are descended from ly felt, and jealoufy is universally pre- that of Kongo. The number of fight. valent. If a man have but the Nighteft ing men, according to their account, furmise that his wife has a private un is about a thousand, and they boast derstanding with another, or esteems much of the bravery of their people. him in ever fo fmall a degree, she is The king of Cacongo, who is styled obliged to attend him every where, protector and sovereign of the Yagathat she may have no opportunity of nefe, can only rely upon the aid and being faithless to him.-Most of the allistance of this nation so long as he men are employed in the chase and the esteems and honours them; they never fishery, and exercise themselves in receive any arbitrary commands from arms. Some make earthen wares, him. Notwithstanding that he has far others forge arms, and others again inore warriors in his own country, yet weave nets.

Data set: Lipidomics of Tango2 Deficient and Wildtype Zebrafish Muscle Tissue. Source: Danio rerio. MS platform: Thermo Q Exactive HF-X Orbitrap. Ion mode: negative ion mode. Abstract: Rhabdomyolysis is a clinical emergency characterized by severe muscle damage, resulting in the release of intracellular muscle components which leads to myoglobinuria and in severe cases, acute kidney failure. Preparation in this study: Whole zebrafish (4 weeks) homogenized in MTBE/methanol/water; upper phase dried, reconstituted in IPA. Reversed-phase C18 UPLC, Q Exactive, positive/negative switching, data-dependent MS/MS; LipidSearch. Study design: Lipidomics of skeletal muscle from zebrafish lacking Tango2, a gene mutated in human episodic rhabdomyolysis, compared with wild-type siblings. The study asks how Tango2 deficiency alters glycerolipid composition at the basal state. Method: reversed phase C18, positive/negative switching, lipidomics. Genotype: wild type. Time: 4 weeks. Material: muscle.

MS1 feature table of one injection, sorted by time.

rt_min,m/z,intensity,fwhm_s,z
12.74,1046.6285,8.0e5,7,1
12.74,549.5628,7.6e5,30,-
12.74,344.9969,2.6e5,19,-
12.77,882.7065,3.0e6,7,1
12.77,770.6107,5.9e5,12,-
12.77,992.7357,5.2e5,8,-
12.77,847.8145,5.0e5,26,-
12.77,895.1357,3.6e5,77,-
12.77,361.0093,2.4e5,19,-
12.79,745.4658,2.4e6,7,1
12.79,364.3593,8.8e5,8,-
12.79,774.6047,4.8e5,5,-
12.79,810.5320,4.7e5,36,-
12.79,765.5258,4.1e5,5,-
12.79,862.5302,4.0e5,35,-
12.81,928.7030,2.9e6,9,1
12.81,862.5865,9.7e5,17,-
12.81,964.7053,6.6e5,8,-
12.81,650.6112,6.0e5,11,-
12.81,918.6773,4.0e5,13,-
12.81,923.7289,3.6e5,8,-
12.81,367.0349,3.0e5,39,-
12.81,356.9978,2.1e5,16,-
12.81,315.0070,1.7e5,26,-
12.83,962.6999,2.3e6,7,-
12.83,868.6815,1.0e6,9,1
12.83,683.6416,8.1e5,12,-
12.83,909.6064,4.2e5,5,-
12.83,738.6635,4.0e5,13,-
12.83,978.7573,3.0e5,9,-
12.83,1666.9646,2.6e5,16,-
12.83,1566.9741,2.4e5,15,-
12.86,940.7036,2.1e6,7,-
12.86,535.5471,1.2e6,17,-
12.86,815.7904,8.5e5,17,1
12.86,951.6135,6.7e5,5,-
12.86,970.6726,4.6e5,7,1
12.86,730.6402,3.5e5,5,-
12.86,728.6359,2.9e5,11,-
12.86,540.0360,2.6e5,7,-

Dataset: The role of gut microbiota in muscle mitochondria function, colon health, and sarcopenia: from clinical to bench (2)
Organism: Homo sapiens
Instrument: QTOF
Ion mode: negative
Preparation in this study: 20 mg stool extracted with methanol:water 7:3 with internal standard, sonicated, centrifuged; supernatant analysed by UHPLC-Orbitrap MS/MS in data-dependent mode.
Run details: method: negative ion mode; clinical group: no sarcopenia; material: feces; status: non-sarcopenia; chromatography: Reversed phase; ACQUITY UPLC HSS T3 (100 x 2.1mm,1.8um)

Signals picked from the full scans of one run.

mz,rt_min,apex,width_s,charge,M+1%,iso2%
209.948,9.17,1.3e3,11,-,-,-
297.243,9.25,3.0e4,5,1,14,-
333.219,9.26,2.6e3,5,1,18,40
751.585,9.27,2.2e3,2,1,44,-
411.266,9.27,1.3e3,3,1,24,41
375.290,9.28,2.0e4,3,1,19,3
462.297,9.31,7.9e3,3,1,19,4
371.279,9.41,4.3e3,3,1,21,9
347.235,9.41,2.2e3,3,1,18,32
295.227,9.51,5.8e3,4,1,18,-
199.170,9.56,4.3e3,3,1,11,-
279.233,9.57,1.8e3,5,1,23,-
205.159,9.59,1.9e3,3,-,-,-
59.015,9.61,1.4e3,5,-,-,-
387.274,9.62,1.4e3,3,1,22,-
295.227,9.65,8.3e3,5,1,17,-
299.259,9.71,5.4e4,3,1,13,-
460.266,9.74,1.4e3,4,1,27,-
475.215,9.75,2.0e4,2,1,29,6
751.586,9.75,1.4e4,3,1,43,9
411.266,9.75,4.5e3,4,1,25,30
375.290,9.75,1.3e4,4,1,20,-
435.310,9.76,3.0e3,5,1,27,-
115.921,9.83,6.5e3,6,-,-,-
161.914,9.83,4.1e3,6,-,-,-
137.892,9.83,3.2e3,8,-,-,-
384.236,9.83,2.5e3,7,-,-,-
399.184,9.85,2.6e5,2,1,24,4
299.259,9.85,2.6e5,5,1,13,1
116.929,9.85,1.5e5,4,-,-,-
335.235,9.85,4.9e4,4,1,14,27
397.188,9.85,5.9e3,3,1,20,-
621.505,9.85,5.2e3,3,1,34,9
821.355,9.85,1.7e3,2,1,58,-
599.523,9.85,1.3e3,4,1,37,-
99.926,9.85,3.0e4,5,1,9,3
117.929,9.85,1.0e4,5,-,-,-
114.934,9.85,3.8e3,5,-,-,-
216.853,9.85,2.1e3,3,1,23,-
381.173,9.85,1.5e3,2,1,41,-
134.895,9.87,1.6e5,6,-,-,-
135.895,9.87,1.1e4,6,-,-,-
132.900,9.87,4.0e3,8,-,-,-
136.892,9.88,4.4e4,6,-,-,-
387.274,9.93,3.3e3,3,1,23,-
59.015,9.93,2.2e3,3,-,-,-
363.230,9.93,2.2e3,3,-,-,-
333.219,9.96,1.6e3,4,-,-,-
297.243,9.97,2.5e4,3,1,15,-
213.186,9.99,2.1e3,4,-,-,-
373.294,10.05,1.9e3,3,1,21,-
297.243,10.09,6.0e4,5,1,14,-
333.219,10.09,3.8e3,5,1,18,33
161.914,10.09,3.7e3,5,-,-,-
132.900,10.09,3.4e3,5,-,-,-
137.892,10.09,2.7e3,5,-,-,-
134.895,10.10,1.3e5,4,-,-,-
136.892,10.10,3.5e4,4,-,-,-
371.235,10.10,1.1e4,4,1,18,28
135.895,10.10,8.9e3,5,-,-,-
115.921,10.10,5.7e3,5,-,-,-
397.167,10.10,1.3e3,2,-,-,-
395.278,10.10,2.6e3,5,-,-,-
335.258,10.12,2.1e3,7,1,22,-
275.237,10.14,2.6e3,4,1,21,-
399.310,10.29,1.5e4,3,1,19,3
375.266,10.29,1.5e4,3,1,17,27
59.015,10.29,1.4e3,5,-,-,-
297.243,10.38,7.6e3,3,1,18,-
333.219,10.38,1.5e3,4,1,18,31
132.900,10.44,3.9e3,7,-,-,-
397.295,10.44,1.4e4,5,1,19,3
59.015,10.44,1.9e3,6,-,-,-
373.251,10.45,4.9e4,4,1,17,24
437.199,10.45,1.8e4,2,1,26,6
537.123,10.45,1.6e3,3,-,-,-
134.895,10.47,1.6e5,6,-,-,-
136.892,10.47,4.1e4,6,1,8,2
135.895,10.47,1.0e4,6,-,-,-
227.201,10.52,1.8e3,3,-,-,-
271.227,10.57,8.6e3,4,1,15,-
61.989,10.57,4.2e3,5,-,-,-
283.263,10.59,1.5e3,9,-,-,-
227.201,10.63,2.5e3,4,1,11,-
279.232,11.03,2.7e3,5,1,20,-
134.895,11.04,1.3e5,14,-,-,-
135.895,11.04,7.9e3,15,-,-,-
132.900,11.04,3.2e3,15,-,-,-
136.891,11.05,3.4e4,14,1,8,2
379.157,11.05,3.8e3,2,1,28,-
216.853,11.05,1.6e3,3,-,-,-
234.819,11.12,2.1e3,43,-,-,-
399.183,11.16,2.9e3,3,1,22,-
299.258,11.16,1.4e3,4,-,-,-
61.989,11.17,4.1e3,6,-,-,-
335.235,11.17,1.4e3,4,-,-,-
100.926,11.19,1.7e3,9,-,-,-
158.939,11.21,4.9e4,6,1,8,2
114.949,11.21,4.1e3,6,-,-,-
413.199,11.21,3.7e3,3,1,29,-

he could do this small nation but little “I travelled with my guide through harm, were he never so much inclined the villages Magay, Ahala, and See- to injure them, as they dwell on mounhang, and spent the night in the town tains, in forefts, and other hidingof Rungoha. This is fituate in à places. They are accused of being marshy diftri&, at the foot of a small much addicted to robbery, and even chain of mountains. I counted here of feeding on hutnan leih. I never